The central grid site at WSU is located in a secured, 24 hour monitored facility, with over 6900 square feet of raised floor space, central air conditioning, battery backed electrical service, and an emergency natural gas generator. This multi-million dollar environment houses not only critical research equipment, but also the primary information systems that maintain the University's financial and academic records. The computing center environment is protected by an FM-200 waterless fire suppression system which interrupts the chemical chain reaction in fires and absorbs heat thereby protecting the computing hardware and data.


Campus Network

A 10 Gigabit Ethernet core fiber backbone connecting over 100 buildings (1Gigabit Ethernet links), composes WSU's primary network infrastructure. This state of the art, high speed network allows researchers at WSU to connect to our central Grid services over a reliable, fast, secure network, and guarantees the availability of decentralized grid components, regardless of their physical location on campus. The current network is scalable to 10 gigabits/sec and presently contains Juniper MX240 gigabit routers, and CISCO 6500E series electronics.


The Grid is connected to the Michigan LambdaRail. MiLR (pronounced MY-larr) is a very high-speed, special purpose, data network built jointly by Michigan State University, the University of Michigan, and Wayne State University, and operated by the Merit Network. MiLR provides campus researchers low-cost, 10 Gbps Ethernet connections between the three university campuses and to national and international research and education connection points in Chicago. Work is underway to upgrade MiLR to 100 Gigabit speeds. Access to the MiLR network is available on campus by connecting to the WSU Science DMZ network.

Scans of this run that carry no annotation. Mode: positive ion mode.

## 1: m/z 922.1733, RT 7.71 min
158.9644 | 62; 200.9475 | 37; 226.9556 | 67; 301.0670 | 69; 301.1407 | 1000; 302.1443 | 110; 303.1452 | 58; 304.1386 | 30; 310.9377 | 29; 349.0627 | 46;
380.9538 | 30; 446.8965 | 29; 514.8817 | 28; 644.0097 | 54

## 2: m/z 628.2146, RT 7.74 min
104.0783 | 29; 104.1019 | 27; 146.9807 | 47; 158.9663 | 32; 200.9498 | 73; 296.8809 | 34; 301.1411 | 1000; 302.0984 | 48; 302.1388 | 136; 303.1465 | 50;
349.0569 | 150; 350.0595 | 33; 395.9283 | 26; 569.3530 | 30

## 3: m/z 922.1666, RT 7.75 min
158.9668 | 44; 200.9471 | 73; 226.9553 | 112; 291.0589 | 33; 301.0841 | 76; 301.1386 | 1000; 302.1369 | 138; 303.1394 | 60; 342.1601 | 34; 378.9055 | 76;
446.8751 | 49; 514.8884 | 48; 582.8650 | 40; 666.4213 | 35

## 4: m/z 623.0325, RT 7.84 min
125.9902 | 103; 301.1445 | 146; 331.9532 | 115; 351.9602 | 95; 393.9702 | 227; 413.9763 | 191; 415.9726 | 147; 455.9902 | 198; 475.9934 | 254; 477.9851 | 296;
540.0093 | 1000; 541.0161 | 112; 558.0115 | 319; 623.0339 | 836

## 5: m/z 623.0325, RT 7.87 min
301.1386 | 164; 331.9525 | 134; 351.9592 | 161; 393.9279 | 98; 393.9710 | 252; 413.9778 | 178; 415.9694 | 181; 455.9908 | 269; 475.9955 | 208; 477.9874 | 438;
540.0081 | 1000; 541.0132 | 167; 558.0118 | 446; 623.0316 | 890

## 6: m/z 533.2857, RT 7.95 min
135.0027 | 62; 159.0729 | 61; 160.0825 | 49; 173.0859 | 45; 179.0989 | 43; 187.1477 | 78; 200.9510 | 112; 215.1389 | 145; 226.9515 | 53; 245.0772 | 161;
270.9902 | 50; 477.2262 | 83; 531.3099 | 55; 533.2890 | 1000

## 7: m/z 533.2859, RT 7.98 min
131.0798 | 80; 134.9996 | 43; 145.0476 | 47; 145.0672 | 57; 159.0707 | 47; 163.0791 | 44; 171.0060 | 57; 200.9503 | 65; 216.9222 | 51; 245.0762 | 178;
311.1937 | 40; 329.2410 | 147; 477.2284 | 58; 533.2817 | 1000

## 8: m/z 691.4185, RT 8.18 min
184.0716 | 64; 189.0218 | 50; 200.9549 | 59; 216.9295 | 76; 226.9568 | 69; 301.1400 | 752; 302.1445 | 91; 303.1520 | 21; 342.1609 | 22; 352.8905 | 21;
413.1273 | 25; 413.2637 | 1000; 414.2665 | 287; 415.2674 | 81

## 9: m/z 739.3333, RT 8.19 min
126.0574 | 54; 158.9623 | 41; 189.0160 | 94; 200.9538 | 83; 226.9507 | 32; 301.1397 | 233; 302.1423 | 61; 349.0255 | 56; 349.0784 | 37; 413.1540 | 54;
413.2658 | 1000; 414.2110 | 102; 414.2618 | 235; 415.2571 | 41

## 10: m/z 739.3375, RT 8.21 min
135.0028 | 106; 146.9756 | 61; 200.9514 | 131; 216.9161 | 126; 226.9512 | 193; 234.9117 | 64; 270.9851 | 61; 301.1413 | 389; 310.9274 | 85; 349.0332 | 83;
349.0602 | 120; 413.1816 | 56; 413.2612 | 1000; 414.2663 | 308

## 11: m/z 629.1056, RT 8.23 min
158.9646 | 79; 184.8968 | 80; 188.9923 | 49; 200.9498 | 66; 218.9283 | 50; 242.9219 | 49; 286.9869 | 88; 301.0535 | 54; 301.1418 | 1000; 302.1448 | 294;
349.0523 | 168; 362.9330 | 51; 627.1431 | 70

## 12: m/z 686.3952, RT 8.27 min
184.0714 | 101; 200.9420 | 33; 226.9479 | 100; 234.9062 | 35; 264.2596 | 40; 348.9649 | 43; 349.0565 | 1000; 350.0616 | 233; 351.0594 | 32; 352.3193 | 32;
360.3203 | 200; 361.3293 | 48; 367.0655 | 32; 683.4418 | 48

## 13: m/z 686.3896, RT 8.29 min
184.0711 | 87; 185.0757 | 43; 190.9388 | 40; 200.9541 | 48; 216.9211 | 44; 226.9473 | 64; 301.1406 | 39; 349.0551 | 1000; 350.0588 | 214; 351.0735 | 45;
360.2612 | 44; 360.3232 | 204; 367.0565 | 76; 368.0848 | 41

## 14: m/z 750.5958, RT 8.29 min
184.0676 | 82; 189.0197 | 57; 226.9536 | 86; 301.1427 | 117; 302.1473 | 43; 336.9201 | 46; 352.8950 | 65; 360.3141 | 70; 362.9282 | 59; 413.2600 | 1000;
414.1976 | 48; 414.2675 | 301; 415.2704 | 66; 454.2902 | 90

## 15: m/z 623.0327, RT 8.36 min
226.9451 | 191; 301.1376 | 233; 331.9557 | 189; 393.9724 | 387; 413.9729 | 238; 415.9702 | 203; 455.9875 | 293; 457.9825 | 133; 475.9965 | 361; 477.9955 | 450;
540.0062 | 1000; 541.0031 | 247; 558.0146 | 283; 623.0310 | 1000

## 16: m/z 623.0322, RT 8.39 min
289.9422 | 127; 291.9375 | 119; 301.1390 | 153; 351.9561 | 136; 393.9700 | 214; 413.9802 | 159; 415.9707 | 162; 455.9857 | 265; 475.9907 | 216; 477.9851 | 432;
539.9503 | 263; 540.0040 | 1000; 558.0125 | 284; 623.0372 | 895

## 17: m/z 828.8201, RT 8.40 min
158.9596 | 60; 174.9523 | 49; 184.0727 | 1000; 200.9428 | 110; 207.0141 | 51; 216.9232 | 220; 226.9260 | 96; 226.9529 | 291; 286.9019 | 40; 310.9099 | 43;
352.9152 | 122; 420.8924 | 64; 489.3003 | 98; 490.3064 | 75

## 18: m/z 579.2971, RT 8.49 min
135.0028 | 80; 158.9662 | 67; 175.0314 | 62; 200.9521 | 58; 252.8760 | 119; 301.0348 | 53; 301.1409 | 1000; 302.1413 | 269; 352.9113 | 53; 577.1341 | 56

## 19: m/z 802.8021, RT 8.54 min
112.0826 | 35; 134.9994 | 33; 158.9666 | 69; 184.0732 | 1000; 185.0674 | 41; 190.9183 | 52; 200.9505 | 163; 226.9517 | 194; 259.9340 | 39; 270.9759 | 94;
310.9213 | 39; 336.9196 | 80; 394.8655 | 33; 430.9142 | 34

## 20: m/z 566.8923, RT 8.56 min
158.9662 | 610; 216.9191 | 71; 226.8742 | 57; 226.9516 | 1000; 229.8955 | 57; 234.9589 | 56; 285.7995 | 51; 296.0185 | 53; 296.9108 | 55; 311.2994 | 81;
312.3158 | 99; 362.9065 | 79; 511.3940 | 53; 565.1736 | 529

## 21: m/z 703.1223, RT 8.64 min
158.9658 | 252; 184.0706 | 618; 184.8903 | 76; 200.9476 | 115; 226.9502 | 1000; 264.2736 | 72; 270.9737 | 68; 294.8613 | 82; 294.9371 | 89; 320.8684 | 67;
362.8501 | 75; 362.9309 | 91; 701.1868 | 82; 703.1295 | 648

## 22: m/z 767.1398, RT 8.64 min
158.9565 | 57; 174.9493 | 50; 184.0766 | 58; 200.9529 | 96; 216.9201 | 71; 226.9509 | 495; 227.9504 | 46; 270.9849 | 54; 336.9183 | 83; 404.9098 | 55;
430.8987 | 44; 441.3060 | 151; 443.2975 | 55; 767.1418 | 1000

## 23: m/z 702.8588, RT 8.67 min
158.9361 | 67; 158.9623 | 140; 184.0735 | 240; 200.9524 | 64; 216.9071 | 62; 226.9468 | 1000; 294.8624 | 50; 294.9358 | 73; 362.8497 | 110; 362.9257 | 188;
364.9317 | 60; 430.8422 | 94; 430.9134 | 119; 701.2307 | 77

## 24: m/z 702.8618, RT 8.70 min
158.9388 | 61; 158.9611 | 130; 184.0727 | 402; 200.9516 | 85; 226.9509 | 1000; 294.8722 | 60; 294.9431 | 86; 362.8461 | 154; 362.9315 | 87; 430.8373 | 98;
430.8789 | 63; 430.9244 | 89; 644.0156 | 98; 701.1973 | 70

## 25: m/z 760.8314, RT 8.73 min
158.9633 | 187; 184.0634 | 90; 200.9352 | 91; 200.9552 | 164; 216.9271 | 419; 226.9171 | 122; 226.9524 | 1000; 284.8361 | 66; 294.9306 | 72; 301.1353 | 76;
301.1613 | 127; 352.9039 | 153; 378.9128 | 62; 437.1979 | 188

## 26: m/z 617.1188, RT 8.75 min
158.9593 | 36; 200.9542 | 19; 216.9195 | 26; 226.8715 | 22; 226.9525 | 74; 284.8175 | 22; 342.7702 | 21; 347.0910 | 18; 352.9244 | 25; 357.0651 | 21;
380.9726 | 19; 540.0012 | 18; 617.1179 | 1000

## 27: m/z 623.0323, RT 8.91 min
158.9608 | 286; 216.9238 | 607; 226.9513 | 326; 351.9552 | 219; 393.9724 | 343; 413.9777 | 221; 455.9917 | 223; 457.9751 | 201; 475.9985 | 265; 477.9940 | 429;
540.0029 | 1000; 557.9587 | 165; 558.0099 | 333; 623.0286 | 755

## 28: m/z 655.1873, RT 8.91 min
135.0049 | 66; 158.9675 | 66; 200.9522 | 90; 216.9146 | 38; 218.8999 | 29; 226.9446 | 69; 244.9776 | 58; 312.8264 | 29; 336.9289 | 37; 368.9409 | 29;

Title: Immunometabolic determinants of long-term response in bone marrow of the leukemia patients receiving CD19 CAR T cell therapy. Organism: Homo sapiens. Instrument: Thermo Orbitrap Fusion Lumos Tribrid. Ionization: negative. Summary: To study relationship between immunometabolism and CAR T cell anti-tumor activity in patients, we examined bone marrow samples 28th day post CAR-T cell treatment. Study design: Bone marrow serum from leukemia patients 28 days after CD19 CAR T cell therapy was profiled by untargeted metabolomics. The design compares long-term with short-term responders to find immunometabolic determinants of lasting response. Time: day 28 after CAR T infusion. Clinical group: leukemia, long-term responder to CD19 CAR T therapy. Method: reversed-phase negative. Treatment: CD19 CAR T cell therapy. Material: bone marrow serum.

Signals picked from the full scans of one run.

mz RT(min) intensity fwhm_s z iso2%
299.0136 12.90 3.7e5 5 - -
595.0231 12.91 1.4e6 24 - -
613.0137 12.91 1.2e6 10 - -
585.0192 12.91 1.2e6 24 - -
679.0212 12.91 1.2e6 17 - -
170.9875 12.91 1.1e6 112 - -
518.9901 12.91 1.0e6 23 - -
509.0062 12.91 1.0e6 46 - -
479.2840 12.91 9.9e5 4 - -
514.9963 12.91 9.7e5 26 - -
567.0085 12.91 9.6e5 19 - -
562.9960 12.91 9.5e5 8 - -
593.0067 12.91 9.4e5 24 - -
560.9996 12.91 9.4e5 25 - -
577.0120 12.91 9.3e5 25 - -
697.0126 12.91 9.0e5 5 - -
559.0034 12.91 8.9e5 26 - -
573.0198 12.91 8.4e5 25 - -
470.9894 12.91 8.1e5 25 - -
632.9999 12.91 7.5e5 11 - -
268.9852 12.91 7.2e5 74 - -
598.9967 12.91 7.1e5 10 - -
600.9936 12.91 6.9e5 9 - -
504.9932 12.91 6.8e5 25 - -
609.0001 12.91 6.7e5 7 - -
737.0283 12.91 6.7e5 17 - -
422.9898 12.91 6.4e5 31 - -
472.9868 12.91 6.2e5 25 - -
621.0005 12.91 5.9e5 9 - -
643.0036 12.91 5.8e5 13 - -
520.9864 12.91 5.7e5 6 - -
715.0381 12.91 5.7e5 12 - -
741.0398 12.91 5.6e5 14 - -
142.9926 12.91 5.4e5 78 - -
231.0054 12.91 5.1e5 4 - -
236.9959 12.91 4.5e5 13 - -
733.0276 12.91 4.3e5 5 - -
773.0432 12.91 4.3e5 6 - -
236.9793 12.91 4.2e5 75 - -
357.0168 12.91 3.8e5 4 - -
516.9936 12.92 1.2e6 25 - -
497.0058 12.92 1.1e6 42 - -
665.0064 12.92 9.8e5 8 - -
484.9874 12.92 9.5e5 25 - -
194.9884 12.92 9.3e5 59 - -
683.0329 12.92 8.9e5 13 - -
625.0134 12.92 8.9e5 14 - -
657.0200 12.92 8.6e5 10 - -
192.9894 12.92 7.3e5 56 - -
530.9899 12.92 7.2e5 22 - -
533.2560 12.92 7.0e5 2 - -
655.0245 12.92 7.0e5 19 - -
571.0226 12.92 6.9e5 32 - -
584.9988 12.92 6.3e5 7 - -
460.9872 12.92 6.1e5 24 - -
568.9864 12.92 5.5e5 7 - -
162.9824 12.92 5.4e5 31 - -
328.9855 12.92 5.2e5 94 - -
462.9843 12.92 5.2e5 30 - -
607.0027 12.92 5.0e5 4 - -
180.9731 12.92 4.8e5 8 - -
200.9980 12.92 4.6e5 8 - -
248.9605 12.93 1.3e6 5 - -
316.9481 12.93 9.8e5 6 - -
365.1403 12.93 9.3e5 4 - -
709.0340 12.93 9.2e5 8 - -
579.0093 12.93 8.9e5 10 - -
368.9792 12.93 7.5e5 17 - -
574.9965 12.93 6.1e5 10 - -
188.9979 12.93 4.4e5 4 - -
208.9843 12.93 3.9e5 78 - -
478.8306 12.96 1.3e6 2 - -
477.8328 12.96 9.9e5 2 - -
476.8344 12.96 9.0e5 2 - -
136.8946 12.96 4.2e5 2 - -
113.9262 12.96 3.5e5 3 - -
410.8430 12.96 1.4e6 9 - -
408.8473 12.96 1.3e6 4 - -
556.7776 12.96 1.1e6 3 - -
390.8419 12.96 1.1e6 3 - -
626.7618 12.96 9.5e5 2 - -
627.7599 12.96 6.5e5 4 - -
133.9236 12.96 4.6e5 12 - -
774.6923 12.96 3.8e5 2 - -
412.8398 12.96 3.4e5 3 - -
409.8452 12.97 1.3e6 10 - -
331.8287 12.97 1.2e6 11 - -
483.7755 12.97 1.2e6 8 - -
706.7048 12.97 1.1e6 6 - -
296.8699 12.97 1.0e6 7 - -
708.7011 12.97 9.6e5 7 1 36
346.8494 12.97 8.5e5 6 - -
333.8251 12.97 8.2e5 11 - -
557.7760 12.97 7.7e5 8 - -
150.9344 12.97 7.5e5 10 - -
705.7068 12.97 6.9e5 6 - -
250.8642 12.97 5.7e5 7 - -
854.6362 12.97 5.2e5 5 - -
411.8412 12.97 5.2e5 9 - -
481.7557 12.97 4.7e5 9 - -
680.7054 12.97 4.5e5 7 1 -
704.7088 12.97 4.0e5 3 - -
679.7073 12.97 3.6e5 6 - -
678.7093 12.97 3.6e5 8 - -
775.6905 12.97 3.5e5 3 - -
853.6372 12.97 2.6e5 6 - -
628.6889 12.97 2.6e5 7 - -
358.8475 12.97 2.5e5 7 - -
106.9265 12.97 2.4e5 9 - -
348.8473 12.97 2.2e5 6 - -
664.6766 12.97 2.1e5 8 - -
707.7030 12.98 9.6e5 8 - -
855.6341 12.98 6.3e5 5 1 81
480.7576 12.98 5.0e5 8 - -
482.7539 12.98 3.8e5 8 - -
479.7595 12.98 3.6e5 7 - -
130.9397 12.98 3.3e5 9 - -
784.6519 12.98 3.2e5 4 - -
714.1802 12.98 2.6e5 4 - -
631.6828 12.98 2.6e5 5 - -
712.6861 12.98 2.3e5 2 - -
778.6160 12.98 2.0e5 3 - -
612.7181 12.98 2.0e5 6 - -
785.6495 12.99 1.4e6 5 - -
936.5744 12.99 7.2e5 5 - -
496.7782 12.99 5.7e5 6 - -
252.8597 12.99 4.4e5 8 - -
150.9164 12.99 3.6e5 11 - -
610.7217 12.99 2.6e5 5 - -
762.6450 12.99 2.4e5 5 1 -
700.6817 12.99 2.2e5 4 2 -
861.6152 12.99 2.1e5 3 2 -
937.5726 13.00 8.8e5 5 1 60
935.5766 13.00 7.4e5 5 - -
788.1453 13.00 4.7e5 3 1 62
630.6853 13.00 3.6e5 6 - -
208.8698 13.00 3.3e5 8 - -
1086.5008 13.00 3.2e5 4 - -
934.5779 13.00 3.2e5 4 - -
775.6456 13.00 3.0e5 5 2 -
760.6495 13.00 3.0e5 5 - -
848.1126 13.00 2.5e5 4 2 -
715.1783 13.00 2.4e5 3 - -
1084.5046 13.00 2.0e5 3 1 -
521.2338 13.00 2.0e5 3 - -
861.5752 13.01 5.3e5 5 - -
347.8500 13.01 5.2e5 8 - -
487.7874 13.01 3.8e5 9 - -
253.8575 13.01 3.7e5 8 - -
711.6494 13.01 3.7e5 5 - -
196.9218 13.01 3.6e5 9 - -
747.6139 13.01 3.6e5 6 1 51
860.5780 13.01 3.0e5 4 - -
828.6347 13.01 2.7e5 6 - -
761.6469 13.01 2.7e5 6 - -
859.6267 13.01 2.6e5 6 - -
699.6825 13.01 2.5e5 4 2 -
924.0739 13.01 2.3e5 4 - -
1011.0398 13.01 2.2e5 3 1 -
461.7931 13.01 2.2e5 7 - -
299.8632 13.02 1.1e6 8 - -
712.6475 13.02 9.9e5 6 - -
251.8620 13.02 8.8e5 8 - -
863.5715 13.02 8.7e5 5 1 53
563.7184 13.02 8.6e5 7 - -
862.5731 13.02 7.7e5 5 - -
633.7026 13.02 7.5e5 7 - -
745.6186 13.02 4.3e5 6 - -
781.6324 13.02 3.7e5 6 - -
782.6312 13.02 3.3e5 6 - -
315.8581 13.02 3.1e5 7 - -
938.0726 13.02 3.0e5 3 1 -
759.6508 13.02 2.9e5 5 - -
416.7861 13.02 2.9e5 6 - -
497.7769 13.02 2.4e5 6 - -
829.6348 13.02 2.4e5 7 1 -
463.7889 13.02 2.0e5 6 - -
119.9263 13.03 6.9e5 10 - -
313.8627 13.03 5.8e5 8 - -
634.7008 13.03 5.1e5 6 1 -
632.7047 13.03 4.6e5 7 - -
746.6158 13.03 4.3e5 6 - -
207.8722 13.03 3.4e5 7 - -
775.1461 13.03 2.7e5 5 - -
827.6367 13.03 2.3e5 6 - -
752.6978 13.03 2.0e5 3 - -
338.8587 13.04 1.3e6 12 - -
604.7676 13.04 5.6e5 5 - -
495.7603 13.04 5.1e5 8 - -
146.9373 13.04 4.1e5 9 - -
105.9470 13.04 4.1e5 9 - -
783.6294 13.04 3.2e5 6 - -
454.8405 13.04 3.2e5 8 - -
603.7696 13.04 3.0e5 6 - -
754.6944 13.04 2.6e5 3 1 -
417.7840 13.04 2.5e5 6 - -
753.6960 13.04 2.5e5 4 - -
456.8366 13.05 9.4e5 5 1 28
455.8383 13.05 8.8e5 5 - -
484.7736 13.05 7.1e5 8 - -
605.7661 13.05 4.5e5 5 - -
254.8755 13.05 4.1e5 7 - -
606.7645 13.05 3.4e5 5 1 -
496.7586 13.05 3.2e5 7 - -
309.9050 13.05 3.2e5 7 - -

Security and Authentication

WSU uses Sun Microsystems's LDAP directory system for central authentication to all Grid resources. This central production system is maintained by a full time staff and is used for many other systems on campus such as email, library systems, general computing labs, student records, and registration. This central authentication system provides a secure way to ensure that only appropriate users can access the grid, and their respective data. WSU is also a founding member of Merit Networks, which provides connectivity to all of the state run universities in Michigan.


Researcher's Dashboard

The Researcher's Dashboard is an easy-to-use and intuitive tool that streamlines and enhances the pre-award and post-award grant processes for both researchers and administrators, providing a secure, easily accessible gateway to researchers' proposal and grant information. Learn more at https://kb.wayne.edu/266768.


Research Networks

  • MiLR High Performance Research Network: Michigan LamdaRail is a high-speed special-purpose data network founded by Wayne State University, Michigan State University and the University of Michigan. MiLR provides as many as 40 separate 10 Gbps Ethernet connections between Ann Arbor, Chicago, Detroit, East Lansing, Grand Rapids and Kalamazoo.
  • Internet2 Advanced Networking: